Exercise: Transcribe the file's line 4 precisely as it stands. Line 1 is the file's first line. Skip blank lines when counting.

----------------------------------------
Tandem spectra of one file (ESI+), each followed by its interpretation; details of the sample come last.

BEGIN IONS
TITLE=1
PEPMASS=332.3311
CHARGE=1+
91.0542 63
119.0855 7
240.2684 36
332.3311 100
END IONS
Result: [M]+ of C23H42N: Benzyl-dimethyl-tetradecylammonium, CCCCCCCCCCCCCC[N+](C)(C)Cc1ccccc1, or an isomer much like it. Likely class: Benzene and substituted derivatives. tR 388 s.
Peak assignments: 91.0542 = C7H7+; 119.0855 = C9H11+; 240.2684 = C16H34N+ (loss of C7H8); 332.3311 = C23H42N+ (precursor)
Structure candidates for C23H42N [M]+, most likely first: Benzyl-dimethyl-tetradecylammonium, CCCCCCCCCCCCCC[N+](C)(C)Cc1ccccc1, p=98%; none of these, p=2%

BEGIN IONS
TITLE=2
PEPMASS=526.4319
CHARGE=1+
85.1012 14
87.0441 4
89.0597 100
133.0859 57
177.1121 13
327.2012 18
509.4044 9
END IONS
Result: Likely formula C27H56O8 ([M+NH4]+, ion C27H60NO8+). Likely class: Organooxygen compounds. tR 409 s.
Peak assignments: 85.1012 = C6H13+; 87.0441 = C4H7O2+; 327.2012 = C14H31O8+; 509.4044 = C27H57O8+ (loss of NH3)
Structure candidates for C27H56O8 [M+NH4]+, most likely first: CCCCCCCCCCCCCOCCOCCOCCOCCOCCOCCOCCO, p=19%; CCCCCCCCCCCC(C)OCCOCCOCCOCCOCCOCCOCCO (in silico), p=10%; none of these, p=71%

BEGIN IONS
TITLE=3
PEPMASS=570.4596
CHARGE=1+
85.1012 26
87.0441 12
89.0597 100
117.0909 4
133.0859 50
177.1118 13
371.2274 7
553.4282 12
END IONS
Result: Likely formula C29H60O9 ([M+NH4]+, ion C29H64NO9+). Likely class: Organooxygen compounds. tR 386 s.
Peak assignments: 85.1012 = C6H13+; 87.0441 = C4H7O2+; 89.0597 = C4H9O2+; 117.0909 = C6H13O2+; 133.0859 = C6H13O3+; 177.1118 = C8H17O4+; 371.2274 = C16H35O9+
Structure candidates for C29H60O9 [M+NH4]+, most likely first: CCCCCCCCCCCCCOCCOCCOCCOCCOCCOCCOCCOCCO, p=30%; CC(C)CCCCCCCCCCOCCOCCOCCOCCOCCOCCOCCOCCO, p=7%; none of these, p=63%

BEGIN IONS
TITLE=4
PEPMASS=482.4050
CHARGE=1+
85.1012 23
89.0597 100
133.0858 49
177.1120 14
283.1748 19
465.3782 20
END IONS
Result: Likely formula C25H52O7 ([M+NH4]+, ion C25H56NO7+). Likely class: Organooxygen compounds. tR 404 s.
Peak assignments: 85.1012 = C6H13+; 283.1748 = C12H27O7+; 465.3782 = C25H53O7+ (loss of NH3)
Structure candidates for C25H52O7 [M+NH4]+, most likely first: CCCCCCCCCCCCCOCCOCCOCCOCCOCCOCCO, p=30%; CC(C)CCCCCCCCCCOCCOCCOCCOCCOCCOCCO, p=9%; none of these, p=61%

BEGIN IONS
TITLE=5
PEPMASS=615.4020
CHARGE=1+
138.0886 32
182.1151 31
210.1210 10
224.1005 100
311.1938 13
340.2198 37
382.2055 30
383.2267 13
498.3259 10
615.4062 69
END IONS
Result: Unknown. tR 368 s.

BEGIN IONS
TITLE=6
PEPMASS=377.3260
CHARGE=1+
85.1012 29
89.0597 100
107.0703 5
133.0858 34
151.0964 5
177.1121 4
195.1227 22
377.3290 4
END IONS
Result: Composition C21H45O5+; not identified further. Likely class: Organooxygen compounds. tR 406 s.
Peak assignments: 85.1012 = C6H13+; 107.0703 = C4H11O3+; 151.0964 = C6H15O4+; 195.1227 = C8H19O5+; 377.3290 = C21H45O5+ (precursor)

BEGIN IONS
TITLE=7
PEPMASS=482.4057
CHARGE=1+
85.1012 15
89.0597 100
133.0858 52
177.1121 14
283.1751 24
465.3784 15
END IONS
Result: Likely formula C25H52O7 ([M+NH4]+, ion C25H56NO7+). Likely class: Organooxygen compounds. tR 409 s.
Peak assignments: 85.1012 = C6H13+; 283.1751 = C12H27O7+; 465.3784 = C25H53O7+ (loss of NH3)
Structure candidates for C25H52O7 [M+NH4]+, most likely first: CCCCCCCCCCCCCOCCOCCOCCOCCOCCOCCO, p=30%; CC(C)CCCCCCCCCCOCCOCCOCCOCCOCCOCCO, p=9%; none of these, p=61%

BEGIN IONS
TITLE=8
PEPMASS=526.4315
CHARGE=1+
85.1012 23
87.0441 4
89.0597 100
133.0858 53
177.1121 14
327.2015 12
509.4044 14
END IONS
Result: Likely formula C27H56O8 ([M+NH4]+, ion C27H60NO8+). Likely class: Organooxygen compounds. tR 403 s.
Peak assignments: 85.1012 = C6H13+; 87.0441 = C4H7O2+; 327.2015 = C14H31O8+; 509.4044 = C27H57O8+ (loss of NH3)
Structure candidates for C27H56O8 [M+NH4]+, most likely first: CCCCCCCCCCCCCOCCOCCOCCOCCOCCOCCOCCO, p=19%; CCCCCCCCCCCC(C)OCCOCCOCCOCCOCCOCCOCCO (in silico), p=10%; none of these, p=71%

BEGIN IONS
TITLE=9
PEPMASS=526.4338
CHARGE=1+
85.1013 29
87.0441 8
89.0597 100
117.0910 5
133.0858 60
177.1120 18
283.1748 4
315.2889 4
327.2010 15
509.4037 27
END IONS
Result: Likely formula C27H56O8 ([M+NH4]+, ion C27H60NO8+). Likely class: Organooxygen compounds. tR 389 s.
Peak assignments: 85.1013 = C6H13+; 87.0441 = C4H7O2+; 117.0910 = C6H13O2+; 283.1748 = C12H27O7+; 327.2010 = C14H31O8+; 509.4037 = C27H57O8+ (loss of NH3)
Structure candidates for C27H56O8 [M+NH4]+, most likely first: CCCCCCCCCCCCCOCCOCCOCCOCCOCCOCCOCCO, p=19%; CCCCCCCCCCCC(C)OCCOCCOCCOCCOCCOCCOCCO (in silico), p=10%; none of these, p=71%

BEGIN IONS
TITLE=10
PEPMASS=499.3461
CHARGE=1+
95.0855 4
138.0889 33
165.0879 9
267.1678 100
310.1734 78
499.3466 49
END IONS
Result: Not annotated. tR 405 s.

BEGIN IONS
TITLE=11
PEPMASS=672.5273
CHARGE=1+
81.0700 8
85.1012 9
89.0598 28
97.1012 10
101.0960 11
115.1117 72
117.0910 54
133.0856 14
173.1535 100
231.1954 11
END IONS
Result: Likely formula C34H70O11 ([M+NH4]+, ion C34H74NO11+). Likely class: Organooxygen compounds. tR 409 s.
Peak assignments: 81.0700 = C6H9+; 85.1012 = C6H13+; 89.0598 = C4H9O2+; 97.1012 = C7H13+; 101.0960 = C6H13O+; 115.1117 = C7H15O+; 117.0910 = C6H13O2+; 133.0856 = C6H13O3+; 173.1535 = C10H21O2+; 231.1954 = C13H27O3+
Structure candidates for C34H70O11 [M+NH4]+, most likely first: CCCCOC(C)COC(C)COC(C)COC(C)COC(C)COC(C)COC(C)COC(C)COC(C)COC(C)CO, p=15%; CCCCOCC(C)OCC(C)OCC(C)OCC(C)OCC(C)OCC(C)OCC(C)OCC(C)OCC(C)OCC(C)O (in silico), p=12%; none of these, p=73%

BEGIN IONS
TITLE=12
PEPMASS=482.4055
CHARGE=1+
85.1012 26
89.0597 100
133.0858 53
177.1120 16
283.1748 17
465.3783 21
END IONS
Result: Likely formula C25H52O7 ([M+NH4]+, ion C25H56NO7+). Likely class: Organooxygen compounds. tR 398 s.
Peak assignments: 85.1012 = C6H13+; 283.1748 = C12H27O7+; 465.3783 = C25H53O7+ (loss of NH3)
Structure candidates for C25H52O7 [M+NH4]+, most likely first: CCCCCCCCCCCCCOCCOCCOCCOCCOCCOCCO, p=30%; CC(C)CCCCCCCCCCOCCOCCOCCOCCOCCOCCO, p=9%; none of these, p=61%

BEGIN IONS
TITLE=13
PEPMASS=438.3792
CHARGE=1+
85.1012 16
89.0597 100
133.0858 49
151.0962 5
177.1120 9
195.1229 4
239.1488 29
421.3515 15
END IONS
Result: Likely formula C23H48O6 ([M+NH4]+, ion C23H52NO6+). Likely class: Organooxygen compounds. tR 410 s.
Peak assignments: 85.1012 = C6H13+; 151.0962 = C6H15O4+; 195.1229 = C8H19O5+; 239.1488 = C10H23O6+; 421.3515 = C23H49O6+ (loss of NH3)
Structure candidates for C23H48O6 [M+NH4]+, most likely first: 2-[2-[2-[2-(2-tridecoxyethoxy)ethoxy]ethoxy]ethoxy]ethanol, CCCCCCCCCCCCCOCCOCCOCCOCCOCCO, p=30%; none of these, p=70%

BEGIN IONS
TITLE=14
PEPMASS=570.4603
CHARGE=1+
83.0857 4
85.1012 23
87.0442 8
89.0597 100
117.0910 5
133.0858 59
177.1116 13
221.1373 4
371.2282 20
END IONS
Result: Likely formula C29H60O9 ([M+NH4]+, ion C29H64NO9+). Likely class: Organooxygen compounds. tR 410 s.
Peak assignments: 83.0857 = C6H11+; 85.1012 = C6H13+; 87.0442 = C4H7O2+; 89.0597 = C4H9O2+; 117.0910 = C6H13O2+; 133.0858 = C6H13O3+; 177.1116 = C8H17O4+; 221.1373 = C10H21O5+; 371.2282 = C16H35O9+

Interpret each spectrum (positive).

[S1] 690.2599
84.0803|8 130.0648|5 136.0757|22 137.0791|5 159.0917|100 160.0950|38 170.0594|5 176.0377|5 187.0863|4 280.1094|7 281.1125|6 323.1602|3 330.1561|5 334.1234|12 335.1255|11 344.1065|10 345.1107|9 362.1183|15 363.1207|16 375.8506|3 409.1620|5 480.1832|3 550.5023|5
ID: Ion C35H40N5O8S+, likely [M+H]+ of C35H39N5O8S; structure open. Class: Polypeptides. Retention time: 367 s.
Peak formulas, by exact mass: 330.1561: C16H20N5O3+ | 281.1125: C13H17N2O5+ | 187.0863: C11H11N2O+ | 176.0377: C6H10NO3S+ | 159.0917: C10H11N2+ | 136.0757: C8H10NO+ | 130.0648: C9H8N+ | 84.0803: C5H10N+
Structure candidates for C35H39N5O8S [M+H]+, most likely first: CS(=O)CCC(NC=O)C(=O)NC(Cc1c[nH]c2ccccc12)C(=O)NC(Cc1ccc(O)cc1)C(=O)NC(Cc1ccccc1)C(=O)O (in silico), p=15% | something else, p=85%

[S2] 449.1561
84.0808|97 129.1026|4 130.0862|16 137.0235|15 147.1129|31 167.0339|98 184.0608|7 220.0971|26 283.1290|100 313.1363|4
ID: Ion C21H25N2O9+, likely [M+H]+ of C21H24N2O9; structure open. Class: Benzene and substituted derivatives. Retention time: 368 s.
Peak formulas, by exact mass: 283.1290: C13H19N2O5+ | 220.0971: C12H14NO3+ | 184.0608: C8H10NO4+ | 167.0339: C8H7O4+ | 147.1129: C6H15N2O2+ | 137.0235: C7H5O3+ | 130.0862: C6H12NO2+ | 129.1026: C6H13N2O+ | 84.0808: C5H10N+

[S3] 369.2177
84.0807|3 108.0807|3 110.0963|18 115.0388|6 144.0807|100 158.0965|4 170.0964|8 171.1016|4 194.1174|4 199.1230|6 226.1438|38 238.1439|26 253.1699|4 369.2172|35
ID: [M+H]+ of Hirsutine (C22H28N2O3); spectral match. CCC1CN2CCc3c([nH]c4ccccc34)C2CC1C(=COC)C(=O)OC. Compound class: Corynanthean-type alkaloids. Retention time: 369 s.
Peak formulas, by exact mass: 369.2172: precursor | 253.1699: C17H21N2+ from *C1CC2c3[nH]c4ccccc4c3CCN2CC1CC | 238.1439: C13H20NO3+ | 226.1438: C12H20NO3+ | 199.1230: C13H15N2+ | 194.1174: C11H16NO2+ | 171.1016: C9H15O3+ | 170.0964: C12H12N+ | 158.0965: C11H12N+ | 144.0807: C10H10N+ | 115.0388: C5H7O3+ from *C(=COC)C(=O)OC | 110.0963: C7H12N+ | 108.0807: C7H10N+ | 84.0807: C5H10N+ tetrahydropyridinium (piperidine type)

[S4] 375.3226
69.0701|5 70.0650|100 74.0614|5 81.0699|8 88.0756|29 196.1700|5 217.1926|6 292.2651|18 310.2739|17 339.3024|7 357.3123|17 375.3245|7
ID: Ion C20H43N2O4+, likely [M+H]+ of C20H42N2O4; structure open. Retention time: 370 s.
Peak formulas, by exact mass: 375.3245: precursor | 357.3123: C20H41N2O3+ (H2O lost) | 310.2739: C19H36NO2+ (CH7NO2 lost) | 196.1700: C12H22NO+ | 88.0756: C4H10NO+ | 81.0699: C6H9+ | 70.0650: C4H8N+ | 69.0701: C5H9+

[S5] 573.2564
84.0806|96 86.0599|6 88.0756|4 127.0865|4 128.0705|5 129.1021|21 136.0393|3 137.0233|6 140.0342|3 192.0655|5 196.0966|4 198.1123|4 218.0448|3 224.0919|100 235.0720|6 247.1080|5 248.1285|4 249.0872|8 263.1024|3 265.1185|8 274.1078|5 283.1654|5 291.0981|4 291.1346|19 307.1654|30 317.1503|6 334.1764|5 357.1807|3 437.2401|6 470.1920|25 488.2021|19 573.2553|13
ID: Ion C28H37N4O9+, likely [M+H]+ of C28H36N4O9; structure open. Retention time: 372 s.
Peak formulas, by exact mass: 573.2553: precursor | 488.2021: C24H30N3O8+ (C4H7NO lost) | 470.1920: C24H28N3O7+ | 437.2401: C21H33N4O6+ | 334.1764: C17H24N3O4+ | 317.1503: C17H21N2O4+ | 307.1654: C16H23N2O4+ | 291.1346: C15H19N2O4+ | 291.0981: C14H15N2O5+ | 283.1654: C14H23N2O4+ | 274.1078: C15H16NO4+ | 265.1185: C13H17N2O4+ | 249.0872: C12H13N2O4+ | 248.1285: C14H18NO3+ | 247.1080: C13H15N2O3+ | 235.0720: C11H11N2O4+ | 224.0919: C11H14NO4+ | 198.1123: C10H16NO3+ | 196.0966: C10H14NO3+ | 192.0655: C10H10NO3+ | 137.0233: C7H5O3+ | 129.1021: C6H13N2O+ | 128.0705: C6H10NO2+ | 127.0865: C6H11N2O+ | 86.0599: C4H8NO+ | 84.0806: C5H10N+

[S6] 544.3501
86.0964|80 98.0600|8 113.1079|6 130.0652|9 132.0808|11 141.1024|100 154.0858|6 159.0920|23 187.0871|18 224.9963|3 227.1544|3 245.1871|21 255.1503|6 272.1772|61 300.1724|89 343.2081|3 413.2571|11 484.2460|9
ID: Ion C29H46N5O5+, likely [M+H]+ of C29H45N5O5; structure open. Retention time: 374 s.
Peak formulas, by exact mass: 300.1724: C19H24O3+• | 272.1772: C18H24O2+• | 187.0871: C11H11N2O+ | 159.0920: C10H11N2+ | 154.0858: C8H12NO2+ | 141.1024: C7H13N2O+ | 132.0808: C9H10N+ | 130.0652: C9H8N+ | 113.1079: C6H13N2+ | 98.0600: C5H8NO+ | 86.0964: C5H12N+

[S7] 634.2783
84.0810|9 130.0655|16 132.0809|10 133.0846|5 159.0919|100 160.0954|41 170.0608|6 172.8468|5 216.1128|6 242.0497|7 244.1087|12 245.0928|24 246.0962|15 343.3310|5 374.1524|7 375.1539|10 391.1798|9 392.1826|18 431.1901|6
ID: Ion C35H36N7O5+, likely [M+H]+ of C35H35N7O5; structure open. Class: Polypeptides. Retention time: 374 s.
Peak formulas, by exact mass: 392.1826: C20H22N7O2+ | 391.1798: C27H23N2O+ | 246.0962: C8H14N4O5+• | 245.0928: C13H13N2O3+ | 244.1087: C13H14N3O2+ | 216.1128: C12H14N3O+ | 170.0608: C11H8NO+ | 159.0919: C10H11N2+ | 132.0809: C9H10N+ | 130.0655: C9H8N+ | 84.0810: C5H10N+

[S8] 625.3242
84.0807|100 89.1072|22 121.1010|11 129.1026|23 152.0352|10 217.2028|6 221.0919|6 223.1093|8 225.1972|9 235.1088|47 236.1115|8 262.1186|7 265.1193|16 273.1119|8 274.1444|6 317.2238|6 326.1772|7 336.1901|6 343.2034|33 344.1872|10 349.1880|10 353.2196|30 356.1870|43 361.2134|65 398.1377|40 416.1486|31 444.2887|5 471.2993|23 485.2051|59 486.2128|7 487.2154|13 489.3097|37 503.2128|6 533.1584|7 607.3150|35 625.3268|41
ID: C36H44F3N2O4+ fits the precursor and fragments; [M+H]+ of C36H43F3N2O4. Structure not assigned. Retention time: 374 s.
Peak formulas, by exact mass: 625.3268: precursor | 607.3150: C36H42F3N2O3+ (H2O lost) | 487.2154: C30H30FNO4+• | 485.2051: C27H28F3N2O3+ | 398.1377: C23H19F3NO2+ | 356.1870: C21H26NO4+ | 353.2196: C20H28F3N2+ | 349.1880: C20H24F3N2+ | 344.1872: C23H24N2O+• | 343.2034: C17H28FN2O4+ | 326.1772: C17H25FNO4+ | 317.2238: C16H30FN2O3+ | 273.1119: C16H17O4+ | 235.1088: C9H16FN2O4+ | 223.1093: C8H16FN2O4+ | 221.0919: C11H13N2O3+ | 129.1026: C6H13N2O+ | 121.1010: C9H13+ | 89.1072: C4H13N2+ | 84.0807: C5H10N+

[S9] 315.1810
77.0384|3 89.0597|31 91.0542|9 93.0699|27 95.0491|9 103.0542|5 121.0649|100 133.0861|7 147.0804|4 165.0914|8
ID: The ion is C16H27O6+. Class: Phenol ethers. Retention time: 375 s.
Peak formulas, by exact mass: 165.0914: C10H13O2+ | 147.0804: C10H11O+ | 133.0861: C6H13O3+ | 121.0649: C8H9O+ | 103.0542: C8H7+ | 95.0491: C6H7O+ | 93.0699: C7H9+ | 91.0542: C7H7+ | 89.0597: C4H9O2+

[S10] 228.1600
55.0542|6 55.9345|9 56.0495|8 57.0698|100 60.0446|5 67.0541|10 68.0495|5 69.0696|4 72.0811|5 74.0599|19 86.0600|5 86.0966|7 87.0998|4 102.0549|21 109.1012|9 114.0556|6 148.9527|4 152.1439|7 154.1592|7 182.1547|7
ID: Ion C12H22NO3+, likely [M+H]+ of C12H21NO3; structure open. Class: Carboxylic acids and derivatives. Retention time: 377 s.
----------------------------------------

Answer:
PEPMASS=332.3311